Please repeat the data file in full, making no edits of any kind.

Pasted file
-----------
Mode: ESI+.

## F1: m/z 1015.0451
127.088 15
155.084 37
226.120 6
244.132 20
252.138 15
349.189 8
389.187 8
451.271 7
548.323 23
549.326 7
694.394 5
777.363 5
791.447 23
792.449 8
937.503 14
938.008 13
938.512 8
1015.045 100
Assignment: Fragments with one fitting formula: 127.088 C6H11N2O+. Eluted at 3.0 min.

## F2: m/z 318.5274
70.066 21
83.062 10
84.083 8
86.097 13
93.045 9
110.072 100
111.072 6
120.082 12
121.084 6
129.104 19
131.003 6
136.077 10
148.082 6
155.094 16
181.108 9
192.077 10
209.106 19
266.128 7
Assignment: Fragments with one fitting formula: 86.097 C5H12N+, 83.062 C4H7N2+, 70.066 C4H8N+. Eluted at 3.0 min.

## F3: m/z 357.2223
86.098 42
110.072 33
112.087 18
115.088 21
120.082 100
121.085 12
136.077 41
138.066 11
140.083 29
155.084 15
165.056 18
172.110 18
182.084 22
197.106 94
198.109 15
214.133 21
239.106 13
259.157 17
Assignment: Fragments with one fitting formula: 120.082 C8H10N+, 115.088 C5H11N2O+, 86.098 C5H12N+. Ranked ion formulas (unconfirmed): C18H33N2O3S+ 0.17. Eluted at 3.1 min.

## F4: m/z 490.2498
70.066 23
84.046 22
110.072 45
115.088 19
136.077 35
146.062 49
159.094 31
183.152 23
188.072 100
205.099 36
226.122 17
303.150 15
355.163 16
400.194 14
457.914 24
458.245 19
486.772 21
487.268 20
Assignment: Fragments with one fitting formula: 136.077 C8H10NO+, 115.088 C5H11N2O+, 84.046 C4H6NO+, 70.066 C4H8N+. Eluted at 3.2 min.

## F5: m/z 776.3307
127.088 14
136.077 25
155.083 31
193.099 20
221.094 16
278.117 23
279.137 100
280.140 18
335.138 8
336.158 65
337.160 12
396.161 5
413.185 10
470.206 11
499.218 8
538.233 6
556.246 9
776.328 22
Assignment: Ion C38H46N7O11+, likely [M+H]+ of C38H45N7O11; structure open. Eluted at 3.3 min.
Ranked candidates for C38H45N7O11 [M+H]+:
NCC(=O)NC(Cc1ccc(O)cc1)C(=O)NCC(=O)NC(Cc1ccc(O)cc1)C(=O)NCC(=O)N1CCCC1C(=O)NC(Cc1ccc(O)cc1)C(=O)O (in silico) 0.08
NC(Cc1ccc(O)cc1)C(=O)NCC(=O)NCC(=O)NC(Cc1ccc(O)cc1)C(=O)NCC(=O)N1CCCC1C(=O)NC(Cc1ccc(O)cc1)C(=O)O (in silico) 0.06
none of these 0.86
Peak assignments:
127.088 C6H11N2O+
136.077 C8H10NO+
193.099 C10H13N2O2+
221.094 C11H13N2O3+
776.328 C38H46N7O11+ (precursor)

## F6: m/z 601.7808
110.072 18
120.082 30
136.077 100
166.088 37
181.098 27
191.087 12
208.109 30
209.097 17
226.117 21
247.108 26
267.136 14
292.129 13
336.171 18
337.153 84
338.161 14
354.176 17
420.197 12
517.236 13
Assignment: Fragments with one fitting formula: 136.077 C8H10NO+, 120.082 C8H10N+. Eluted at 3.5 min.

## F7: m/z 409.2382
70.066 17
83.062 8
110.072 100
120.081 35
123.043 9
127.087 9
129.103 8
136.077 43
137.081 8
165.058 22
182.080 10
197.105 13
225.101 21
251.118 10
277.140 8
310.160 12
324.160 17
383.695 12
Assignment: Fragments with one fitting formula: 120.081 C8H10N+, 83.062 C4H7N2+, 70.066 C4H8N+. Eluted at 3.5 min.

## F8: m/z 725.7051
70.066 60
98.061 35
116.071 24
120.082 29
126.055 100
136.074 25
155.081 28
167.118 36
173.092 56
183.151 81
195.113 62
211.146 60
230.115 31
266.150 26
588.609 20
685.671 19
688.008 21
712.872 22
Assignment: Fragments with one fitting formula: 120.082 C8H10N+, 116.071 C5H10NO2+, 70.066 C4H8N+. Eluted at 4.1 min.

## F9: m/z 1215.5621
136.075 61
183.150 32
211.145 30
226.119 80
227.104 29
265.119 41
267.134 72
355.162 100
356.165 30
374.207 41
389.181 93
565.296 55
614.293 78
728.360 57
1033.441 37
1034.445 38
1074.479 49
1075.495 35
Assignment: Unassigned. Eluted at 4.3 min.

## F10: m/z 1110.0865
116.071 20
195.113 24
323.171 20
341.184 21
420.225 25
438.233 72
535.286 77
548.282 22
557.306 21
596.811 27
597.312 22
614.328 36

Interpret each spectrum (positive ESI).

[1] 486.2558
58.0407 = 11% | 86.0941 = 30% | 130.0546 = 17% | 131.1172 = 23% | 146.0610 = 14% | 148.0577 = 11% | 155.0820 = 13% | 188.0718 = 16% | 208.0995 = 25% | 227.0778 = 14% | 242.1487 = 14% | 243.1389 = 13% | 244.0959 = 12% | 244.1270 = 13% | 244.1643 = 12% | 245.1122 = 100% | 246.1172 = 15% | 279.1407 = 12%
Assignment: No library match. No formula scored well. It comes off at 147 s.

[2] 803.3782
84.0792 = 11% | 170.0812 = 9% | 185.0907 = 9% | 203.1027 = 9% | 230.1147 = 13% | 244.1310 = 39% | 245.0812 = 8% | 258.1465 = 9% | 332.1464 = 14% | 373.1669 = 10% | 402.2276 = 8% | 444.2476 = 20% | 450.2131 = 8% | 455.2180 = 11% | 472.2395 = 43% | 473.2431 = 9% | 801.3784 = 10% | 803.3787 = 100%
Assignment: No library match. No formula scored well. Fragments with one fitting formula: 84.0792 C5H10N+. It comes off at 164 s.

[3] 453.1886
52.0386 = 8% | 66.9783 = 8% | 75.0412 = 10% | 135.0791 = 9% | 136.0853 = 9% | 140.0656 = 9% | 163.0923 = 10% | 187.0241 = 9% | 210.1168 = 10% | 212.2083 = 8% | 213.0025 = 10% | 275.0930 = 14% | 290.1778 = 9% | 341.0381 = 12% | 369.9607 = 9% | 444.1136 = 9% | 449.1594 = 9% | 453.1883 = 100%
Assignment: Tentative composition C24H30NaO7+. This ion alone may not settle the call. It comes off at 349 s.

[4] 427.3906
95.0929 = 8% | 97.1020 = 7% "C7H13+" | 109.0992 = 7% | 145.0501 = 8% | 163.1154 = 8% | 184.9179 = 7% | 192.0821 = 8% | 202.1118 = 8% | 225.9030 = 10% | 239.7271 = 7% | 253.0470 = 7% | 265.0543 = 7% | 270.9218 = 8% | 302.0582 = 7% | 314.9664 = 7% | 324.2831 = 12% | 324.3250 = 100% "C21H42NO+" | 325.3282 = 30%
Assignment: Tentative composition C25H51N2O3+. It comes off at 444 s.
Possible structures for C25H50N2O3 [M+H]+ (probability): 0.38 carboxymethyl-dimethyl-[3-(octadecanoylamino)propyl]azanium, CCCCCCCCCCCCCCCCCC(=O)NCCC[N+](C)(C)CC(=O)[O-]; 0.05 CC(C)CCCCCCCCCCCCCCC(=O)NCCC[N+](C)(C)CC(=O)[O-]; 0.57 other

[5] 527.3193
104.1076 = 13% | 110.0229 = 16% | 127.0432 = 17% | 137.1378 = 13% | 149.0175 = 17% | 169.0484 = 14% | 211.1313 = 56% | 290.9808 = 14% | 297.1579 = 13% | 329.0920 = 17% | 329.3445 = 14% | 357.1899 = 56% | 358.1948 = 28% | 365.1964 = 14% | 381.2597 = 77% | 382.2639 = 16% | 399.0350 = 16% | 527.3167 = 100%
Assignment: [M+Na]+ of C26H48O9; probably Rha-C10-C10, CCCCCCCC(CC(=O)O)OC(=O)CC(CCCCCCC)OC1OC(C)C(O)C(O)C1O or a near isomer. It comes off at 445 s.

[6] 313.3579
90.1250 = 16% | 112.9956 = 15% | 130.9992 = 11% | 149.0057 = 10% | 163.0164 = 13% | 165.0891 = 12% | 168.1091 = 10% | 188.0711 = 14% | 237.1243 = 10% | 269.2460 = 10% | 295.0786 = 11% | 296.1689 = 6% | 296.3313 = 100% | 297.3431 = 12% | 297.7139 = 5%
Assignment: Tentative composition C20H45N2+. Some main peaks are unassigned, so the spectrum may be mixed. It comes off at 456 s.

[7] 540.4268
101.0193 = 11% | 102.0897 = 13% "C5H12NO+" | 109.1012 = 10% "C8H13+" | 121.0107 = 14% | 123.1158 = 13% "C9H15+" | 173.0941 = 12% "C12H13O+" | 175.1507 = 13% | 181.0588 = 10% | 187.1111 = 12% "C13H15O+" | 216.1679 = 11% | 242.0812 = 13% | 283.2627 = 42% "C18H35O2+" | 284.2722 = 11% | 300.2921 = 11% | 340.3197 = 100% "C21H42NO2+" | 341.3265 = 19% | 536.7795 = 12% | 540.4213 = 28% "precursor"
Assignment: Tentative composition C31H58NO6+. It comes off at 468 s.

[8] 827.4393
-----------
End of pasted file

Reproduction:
Mode: ESI+.

## F1: m/z 1015.0451
127.088 15
155.084 37
226.120 6
244.132 20
252.138 15
349.189 8
389.187 8
451.271 7
548.323 23
549.326 7
694.394 5
777.363 5
791.447 23
792.449 8
937.503 14
938.008 13
938.512 8
1015.045 100
Assignment: Fragments with one fitting formula: 127.088 C6H11N2O+. Eluted at 3.0 min.

## F2: m/z 318.5274
70.066 21
83.062 10
84.083 8
86.097 13
93.045 9
110.072 100
111.072 6
120.082 12
121.084 6
129.104 19
131.003 6
136.077 10
148.082 6
155.094 16
181.108 9
192.077 10
209.106 19
266.128 7
Assignment: Fragments with one fitting formula: 86.097 C5H12N+, 83.062 C4H7N2+, 70.066 C4H8N+. Eluted at 3.0 min.

## F3: m/z 357.2223
86.098 42
110.072 33
112.087 18
115.088 21
120.082 100
121.085 12
136.077 41
138.066 11
140.083 29
155.084 15
165.056 18
172.110 18
182.084 22
197.106 94
198.109 15
214.133 21
239.106 13
259.157 17
Assignment: Fragments with one fitting formula: 120.082 C8H10N+, 115.088 C5H11N2O+, 86.098 C5H12N+. Ranked ion formulas (unconfirmed): C18H33N2O3S+ 0.17. Eluted at 3.1 min.

## F4: m/z 490.2498
70.066 23
84.046 22
110.072 45
115.088 19
136.077 35
146.062 49
159.094 31
183.152 23
188.072 100
205.099 36
226.122 17
303.150 15
355.163 16
400.194 14
457.914 24
458.245 19
486.772 21
487.268 20
Assignment: Fragments with one fitting formula: 136.077 C8H10NO+, 115.088 C5H11N2O+, 84.046 C4H6NO+, 70.066 C4H8N+. Eluted at 3.2 min.

## F5: m/z 776.3307
127.088 14
136.077 25
155.083 31
193.099 20
221.094 16
278.117 23
279.137 100
280.140 18
335.138 8
336.158 65
337.160 12
396.161 5
413.185 10
470.206 11
499.218 8
538.233 6
556.246 9
776.328 22
Assignment: Ion C38H46N7O11+, likely [M+H]+ of C38H45N7O11; structure open. Eluted at 3.3 min.
Ranked candidates for C38H45N7O11 [M+H]+:
NCC(=O)NC(Cc1ccc(O)cc1)C(=O)NCC(=O)NC(Cc1ccc(O)cc1)C(=O)NCC(=O)N1CCCC1C(=O)NC(Cc1ccc(O)cc1)C(=O)O (in silico) 0.08
NC(Cc1ccc(O)cc1)C(=O)NCC(=O)NCC(=O)NC(Cc1ccc(O)cc1)C(=O)NCC(=O)N1CCCC1C(=O)NC(Cc1ccc(O)cc1)C(=O)O (in silico) 0.06
none of these 0.86
Peak assignments:
127.088 C6H11N2O+
136.077 C8H10NO+
193.099 C10H13N2O2+
221.094 C11H13N2O3+
776.328 C38H46N7O11+ (precursor)

## F6: m/z 601.7808
110.072 18
120.082 30
136.077 100
166.088 37
181.098 27
191.087 12
208.109 30
209.097 17
226.117 21
247.108 26
267.136 14
292.129 13
336.171 18
337.153 84
338.161 14
354.176 17
420.197 12
517.236 13
Assignment: Fragments with one fitting formula: 136.077 C8H10NO+, 120.082 C8H10N+. Eluted at 3.5 min.

## F7: m/z 409.2382
70.066 17
83.062 8
110.072 100
120.081 35
123.043 9
127.087 9
129.103 8
136.077 43
137.081 8
165.058 22
182.080 10
197.105 13
225.101 21
251.118 10
277.140 8
310.160 12
324.160 17
383.695 12
Assignment: Fragments with one fitting formula: 120.081 C8H10N+, 83.062 C4H7N2+, 70.066 C4H8N+. Eluted at 3.5 min.

## F8: m/z 725.7051
70.066 60
98.061 35
116.071 24
120.082 29
126.055 100
136.074 25
155.081 28
167.118 36
173.092 56
183.151 81
195.113 62
211.146 60
230.115 31
266.150 26
588.609 20
685.671 19
688.008 21
712.872 22
Assignment: Fragments with one fitting formula: 120.082 C8H10N+, 116.071 C5H10NO2+, 70.066 C4H8N+. Eluted at 4.1 min.

## F9: m/z 1215.5621
136.075 61
183.150 32
211.145 30
226.119 80
227.104 29
265.119 41
267.134 72
355.162 100
356.165 30
374.207 41
389.181 93
565.296 55
614.293 78
728.360 57
1033.441 37
1034.445 38
1074.479 49
1075.495 35
Assignment: Unassigned. Eluted at 4.3 min.

## F10: m/z 1110.0865
116.071 20
195.113 24
323.171 20
341.184 21
420.225 25
438.233 72
535.286 77
548.282 22
557.306 21
596.811 27
597.312 22
614.328 36

Interpret each spectrum (positive ESI).

[1] 486.2558
58.0407 = 11% | 86.0941 = 30% | 130.0546 = 17% | 131.1172 = 23% | 146.0610 = 14% | 148.0577 = 11% | 155.0820 = 13% | 188.0718 = 16% | 208.0995 = 25% | 227.0778 = 14% | 242.1487 = 14% | 243.1389 = 13% | 244.0959 = 12% | 244.1270 = 13% | 244.1643 = 12% | 245.1122 = 100% | 246.1172 = 15% | 279.1407 = 12%
Assignment: No library match. No formula scored well. It comes off at 147 s.

[2] 803.3782
84.0792 = 11% | 170.0812 = 9% | 185.0907 = 9% | 203.1027 = 9% | 230.1147 = 13% | 244.1310 = 39% | 245.0812 = 8% | 258.1465 = 9% | 332.1464 = 14% | 373.1669 = 10% | 402.2276 = 8% | 444.2476 = 20% | 450.2131 = 8% | 455.2180 = 11% | 472.2395 = 43% | 473.2431 = 9% | 801.3784 = 10% | 803.3787 = 100%
Assignment: No library match. No formula scored well. Fragments with one fitting formula: 84.0792 C5H10N+. It comes off at 164 s.

[3] 453.1886
52.0386 = 8% | 66.9783 = 8% | 75.0412 = 10% | 135.0791 = 9% | 136.0853 = 9% | 140.0656 = 9% | 163.0923 = 10% | 187.0241 = 9% | 210.1168 = 10% | 212.2083 = 8% | 213.0025 = 10% | 275.0930 = 14% | 290.1778 = 9% | 341.0381 = 12% | 369.9607 = 9% | 444.1136 = 9% | 449.1594 = 9% | 453.1883 = 100%
Assignment: Tentative composition C24H30NaO7+. This ion alone may not settle the call. It comes off at 349 s.

[4] 427.3906
95.0929 = 8% | 97.1020 = 7% "C7H13+" | 109.0992 = 7% | 145.0501 = 8% | 163.1154 = 8% | 184.9179 = 7% | 192.0821 = 8% | 202.1118 = 8% | 225.9030 = 10% | 239.7271 = 7% | 253.0470 = 7% | 265.0543 = 7% | 270.9218 = 8% | 302.0582 = 7% | 314.9664 = 7% | 324.2831 = 12% | 324.3250 = 100% "C21H42NO+" | 325.3282 = 30%
Assignment: Tentative composition C25H51N2O3+. It comes off at 444 s.
Possible structures for C25H50N2O3 [M+H]+ (probability): 0.38 carboxymethyl-dimethyl-[3-(octadecanoylamino)propyl]azanium, CCCCCCCCCCCCCCCCCC(=O)NCCC[N+](C)(C)CC(=O)[O-]; 0.05 CC(C)CCCCCCCCCCCCCCC(=O)NCCC[N+](C)(C)CC(=O)[O-]; 0.57 other

[5] 527.3193
104.1076 = 13% | 110.0229 = 16% | 127.0432 = 17% | 137.1378 = 13% | 149.0175 = 17% | 169.0484 = 14% | 211.1313 = 56% | 290.9808 = 14% | 297.1579 = 13% | 329.0920 = 17% | 329.3445 = 14% | 357.1899 = 56% | 358.1948 = 28% | 365.1964 = 14% | 381.2597 = 77% | 382.2639 = 16% | 399.0350 = 16% | 527.3167 = 100%
Assignment: [M+Na]+ of C26H48O9; probably Rha-C10-C10, CCCCCCCC(CC(=O)O)OC(=O)CC(CCCCCCC)OC1OC(C)C(O)C(O)C1O or a near isomer. It comes off at 445 s.

[6] 313.3579
90.1250 = 16% | 112.9956 = 15% | 130.9992 = 11% | 149.0057 = 10% | 163.0164 = 13% | 165.0891 = 12% | 168.1091 = 10% | 188.0711 = 14% | 237.1243 = 10% | 269.2460 = 10% | 295.0786 = 11% | 296.1689 = 6% | 296.3313 = 100% | 297.3431 = 12% | 297.7139 = 5%
Assignment: Tentative composition C20H45N2+. Some main peaks are unassigned, so the spectrum may be mixed. It comes off at 456 s.

[7] 540.4268
101.0193 = 11% | 102.0897 = 13% "C5H12NO+" | 109.1012 = 10% "C8H13+" | 121.0107 = 14% | 123.1158 = 13% "C9H15+" | 173.0941 = 12% "C12H13O+" | 175.1507 = 13% | 181.0588 = 10% | 187.1111 = 12% "C13H15O+" | 216.1679 = 11% | 242.0812 = 13% | 283.2627 = 42% "C18H35O2+" | 284.2722 = 11% | 300.2921 = 11% | 340.3197 = 100% "C21H42NO2+" | 341.3265 = 19% | 536.7795 = 12% | 540.4213 = 28% "precursor"
Assignment: Tentative composition C31H58NO6+. It comes off at 468 s.

[8] 827.4393